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Adjust Your Company’s Cybersecurity Without Cracking the Budget

3 Mins read

Nonprofit companies are a popular target for cyberattacks. Challenges with staffing, unoptimized workflows, and weak internal controls, provide opportune opportunities for cyberattacks. As these attacks increase in number, there are several steps your organization can take to safeguard from becoming the victim.

According to Accenture’s 2021 State of Cybersecurity Survey, the average business faced 270 cyberattacks throughout the year, a 31% year-over-year increase from 2020. Concerning the rise in attacks, spending on cybersecurity has also increased. From 2020 to 2021, 82% of companies have increased their cybersecurity spending to prevent future episodes.

“Cybercriminals are starting to realize that nonprofits and NGOs are a fantastic market,” says Adrien Ogée, chief operating officer of the CyberPeace Institute, to Philanthropy.

Attacks can cost your organization millions, and your company may not have the budget to significantly increase investments into its cybersecurity spending. According to IBM, in 2021, the average cost of a data breach was $4.24 million, the highest average on record. So what are you to do?

Start With Your Employees

According to the World Economic Forum, 95% of data breaches are caused by human error. To combat this, your organization should take a series of steps to ensure your employees are always aware of the potential for crime.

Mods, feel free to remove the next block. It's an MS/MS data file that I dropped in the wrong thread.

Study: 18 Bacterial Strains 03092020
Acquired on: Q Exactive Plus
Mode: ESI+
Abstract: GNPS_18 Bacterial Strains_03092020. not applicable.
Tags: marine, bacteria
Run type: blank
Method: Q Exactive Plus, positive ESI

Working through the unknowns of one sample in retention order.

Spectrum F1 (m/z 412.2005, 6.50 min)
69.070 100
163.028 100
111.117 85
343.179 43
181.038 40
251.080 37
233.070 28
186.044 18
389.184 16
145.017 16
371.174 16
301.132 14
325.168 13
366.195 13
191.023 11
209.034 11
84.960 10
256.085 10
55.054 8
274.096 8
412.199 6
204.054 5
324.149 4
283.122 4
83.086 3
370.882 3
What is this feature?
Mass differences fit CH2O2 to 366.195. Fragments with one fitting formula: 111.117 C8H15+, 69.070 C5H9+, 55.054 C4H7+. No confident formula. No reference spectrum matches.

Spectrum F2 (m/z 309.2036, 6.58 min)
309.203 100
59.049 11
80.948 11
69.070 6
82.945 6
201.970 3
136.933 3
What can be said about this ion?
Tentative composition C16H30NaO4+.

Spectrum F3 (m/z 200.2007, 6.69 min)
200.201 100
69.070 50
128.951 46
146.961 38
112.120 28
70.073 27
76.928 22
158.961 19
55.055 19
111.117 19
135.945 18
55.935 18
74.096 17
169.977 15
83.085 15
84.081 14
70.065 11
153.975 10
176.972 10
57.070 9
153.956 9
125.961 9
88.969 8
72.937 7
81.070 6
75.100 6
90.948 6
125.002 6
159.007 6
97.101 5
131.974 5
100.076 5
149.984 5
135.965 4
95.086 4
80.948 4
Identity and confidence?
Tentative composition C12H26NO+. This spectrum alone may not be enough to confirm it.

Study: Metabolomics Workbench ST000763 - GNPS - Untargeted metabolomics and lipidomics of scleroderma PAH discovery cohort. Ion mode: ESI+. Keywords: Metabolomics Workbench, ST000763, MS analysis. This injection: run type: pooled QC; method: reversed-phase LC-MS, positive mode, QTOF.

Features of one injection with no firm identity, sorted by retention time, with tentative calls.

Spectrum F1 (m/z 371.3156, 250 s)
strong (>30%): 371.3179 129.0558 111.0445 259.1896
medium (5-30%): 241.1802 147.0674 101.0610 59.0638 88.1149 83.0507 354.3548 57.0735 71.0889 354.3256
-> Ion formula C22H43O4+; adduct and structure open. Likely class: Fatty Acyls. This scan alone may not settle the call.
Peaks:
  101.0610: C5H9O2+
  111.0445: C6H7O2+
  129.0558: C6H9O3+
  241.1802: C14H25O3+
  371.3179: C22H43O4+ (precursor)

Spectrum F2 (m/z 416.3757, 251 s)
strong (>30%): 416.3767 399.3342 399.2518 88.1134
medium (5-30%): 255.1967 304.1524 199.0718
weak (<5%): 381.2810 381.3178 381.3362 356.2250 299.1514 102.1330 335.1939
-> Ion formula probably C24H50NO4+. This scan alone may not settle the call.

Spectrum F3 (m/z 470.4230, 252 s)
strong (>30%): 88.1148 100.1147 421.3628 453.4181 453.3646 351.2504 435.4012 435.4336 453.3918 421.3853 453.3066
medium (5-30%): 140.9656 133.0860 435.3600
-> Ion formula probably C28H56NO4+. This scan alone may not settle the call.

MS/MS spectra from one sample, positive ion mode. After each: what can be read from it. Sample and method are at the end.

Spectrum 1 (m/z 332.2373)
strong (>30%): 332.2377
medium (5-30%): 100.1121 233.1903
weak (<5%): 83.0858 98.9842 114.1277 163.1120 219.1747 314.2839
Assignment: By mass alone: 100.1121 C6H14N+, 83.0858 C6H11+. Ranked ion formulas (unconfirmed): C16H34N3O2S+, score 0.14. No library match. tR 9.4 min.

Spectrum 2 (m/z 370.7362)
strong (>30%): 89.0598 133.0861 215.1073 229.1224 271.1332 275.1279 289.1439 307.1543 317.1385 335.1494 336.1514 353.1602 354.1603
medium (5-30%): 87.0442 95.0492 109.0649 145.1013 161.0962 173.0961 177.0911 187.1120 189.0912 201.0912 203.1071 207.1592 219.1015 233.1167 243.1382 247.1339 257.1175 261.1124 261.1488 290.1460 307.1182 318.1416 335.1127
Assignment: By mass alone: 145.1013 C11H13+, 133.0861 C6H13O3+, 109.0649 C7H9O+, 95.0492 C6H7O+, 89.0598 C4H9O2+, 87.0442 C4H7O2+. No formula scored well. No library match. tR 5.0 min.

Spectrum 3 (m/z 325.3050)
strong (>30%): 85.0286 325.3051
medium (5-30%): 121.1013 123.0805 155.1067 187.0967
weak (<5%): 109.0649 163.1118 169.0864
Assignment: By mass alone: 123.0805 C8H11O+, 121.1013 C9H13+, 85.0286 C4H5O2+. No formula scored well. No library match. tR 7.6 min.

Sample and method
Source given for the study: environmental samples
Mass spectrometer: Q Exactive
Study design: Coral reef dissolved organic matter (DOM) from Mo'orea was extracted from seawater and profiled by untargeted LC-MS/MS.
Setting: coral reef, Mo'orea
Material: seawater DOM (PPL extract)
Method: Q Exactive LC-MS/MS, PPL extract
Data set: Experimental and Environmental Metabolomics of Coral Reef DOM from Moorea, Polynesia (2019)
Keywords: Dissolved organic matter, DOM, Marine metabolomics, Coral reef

Follow these tips to teach your employees about cybersecurity:

  1. Regularly talk to employees, including management and IT staff, about cybersecurity
  2. Have consistent training sessions that explore different cyberattack situations and ploys that bait employees into giving away information
  • Include cybersecurity in employee onboarding sessions, and change the format of the classes to keep them educational
  • Provide ongoing cybersecurity training
  1. Ensure your employees are mindful of sites they’re using at work, the links they click, and are careful when receiving communications from unknown parties
  • Phishing scams where cybercriminals pose as members of an organization are becoming increasingly popular. Never give out your password to anyone over the web, and always double-check in person if the request is coming from someone in upper management.
  1. Train employees to recognize an attack or identify suspicious activity, and appoint a person in your organization for employees to notify in the event of an attack
  • According to the Association of Certified Fraud Examiners’ 2020 Report to the Nations, 43% of fraud schemes were detected after an employee tip
  1. Test your employees on their cybersecurity knowledge to ensure they are current and up to date on the latest schemes
  2. When it comes to financial matters, establish a process to handle finance requests that has both in-person and digital approval workflows. Include proper communication steps, and double check with who is making the request to maintain a check-and-balance system.